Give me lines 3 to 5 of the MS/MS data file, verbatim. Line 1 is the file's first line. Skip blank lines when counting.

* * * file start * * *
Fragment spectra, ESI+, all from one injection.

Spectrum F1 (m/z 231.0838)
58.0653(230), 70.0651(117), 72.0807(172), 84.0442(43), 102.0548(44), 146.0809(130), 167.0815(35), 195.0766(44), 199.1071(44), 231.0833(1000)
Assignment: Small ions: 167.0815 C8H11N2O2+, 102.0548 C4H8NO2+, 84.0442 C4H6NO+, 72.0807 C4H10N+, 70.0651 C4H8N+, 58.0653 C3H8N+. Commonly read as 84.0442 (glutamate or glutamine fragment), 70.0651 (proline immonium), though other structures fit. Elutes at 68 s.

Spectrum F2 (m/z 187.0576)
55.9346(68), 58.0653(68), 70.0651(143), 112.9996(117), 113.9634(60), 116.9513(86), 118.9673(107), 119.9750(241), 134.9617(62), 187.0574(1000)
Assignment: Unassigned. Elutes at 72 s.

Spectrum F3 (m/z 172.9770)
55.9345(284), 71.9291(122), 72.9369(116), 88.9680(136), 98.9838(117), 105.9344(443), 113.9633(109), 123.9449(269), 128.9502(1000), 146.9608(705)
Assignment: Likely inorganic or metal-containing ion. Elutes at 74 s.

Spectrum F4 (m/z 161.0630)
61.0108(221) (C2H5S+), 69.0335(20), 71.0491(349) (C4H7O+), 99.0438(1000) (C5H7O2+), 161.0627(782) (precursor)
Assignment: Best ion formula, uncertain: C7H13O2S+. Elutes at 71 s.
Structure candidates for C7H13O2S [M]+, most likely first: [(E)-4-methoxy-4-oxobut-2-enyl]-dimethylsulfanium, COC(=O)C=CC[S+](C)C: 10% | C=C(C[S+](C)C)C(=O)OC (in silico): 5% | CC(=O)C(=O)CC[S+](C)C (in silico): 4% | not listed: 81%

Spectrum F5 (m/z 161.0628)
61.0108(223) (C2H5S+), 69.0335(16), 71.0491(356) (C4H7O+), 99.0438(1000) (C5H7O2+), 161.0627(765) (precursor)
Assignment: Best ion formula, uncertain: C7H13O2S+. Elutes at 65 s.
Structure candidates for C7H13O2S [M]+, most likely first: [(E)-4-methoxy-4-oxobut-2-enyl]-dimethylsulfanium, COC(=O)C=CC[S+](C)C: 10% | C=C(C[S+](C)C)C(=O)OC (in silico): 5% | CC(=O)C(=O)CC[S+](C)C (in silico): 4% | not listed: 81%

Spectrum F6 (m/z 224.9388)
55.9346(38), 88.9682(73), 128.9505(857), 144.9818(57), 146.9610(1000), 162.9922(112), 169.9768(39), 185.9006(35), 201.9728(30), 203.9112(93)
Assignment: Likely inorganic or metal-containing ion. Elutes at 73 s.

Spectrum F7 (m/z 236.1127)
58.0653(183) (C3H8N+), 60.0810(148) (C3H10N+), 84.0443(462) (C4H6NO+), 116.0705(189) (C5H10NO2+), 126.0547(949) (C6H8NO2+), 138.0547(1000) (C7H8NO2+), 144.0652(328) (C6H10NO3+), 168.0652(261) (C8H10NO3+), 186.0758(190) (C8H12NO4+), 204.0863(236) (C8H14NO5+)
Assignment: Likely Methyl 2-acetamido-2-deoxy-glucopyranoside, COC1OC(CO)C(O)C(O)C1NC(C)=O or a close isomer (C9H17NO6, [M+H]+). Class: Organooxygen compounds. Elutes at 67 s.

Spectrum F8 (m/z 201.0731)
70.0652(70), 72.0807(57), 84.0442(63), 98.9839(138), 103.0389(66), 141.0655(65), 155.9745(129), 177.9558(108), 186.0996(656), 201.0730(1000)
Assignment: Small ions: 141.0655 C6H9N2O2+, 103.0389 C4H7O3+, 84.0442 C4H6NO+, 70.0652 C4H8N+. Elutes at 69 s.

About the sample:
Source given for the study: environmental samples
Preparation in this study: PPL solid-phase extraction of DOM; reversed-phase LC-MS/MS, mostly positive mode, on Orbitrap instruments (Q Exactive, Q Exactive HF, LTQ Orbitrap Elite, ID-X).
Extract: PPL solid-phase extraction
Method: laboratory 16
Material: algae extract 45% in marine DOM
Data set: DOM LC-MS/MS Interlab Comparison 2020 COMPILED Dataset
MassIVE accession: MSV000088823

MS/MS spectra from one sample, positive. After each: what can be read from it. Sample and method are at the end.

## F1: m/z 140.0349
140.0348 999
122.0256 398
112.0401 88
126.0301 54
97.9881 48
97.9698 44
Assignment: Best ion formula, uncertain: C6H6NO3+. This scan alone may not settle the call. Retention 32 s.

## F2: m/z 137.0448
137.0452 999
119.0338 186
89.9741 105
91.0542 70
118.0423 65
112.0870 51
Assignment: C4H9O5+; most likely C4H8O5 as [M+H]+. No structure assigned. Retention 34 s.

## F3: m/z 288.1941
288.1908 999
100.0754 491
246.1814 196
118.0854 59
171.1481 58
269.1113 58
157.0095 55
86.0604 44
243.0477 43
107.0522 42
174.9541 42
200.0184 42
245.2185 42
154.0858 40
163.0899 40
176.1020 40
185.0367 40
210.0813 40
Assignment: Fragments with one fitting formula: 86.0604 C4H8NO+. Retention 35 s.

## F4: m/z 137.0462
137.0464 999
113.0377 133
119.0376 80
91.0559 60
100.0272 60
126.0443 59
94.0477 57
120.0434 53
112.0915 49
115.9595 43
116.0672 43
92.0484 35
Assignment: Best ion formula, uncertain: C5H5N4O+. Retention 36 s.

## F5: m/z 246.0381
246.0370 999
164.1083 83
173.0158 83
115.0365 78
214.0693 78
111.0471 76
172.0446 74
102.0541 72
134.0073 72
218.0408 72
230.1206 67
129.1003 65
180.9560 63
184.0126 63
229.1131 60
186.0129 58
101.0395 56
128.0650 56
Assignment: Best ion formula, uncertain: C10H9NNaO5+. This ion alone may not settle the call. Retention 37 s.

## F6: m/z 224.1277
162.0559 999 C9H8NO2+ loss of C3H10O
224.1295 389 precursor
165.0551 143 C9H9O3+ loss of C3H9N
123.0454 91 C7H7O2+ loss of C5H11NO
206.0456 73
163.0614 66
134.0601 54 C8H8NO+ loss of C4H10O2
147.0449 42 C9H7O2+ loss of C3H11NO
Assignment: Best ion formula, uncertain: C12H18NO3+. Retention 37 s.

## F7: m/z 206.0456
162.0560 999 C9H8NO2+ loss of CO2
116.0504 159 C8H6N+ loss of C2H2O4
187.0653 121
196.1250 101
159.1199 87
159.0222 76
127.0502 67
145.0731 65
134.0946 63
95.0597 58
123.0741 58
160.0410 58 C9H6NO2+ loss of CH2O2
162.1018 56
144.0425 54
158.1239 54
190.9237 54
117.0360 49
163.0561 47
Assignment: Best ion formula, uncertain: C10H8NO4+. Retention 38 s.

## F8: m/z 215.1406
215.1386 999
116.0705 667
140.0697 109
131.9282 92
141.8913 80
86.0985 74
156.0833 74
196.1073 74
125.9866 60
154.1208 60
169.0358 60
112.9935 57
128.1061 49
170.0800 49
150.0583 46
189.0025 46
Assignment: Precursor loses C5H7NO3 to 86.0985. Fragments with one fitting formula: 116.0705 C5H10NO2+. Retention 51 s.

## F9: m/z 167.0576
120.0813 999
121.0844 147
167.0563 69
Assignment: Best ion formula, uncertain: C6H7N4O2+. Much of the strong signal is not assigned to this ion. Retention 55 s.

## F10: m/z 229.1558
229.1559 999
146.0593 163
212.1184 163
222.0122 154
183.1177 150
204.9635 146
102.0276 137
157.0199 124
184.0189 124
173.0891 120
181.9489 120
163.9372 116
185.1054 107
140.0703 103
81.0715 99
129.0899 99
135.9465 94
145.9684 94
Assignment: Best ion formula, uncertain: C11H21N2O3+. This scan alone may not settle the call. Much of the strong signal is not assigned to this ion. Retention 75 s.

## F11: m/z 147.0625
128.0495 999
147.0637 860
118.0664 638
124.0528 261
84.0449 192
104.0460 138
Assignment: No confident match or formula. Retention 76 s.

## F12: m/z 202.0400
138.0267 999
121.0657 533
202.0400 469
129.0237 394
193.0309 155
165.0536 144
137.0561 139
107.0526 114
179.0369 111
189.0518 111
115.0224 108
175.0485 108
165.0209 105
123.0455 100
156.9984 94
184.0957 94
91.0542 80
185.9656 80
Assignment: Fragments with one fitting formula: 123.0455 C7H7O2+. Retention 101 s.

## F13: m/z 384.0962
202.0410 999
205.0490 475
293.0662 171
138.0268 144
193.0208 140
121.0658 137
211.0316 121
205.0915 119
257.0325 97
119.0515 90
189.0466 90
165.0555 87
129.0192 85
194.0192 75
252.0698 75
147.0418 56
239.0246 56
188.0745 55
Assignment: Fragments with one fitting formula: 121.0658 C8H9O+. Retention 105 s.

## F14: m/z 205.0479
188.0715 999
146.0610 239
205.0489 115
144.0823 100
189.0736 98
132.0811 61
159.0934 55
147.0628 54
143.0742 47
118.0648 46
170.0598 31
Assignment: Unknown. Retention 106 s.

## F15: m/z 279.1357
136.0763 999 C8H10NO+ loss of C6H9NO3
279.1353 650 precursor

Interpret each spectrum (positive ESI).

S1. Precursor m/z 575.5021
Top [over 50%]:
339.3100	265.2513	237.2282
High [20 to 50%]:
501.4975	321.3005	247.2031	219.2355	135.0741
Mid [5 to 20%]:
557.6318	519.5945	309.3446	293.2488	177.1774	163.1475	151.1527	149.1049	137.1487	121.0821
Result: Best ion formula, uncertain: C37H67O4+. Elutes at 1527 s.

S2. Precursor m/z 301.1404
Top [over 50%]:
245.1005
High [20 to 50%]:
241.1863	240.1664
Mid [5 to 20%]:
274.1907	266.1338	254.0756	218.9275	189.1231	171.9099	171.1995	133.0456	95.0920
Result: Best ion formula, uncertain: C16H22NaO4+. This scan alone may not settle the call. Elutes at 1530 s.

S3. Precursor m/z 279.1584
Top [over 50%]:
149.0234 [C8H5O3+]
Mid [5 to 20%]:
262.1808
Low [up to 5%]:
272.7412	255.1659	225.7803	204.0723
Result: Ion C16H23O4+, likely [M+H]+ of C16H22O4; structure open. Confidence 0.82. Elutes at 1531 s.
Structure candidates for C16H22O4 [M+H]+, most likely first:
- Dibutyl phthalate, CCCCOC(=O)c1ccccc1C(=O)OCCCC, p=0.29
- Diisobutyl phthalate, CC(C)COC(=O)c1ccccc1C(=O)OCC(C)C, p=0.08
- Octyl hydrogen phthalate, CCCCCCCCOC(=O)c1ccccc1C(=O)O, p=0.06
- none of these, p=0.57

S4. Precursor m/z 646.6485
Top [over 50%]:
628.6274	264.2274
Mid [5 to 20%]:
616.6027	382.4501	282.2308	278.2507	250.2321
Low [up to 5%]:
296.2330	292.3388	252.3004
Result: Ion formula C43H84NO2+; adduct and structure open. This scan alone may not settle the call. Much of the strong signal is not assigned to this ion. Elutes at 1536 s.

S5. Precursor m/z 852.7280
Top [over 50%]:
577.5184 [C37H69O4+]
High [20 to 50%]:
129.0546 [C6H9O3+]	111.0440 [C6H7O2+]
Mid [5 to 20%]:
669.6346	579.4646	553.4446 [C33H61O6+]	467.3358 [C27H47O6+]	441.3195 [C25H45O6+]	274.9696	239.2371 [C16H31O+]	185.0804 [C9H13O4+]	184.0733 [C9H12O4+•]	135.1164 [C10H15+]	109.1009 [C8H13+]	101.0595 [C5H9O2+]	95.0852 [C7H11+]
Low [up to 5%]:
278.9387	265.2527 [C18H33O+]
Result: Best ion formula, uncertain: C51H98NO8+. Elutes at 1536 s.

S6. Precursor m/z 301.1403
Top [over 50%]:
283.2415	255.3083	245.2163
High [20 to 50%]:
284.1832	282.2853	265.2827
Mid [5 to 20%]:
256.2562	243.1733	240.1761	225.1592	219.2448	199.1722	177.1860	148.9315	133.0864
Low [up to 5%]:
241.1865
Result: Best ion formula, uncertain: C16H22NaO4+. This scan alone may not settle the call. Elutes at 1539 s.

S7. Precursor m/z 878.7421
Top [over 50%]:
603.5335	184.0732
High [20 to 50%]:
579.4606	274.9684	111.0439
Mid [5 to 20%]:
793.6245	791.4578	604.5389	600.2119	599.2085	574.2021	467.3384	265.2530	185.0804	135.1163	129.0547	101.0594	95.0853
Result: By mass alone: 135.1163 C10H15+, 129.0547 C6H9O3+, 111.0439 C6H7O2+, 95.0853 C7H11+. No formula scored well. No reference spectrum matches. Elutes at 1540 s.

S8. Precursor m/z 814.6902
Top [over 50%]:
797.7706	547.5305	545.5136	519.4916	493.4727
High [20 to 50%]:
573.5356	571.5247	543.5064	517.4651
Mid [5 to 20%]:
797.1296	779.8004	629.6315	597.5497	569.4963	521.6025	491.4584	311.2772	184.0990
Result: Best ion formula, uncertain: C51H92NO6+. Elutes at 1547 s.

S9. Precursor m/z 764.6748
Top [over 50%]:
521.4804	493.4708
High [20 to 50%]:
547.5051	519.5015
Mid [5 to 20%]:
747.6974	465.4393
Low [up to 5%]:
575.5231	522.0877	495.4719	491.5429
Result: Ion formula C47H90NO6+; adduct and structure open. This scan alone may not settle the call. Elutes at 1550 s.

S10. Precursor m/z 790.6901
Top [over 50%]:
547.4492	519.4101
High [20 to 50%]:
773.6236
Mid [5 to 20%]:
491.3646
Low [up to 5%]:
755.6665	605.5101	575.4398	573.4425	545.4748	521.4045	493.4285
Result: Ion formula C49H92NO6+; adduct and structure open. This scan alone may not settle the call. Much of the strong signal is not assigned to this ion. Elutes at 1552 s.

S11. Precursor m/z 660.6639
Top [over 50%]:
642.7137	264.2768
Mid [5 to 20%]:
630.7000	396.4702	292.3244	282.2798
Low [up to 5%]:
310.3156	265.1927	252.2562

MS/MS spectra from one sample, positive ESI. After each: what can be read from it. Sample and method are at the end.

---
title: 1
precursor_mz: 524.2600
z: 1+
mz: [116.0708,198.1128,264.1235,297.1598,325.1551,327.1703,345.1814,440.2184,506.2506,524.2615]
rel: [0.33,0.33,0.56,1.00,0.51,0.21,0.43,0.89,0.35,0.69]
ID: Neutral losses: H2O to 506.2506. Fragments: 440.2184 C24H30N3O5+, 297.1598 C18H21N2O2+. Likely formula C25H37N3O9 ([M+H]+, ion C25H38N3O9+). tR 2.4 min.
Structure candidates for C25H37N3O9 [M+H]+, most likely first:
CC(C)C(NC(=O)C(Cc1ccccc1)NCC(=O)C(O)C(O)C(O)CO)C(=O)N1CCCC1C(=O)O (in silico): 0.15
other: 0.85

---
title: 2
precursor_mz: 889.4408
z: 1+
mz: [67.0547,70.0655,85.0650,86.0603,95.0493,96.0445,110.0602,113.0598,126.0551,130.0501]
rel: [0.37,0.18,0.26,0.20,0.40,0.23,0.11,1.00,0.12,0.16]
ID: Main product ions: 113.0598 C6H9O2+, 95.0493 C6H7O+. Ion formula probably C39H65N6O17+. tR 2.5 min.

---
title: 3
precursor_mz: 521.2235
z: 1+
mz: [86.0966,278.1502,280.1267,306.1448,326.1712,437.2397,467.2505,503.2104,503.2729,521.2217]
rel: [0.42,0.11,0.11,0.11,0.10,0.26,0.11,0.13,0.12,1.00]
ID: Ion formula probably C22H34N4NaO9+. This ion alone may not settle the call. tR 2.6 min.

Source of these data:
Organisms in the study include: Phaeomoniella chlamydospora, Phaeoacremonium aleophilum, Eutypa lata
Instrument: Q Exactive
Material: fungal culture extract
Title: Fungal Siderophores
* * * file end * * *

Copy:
58.0653(230), 70.0651(117), 72.0807(172), 84.0442(43), 102.0548(44), 146.0809(130), 167.0815(35), 195.0766(44), 199.1071(44), 231.0833(1000)
Assignment: Small ions: 167.0815 C8H11N2O2+, 102.0548 C4H8NO2+, 84.0442 C4H6NO+, 72.0807 C4H10N+, 70.0651 C4H8N+, 58.0653 C3H8N+. Commonly read as 84.0442 (glutamate or glutamine fragment), 70.0651 (proline immonium), though other structures fit. Elutes at 68 s.

Spectrum F2 (m/z 187.0576)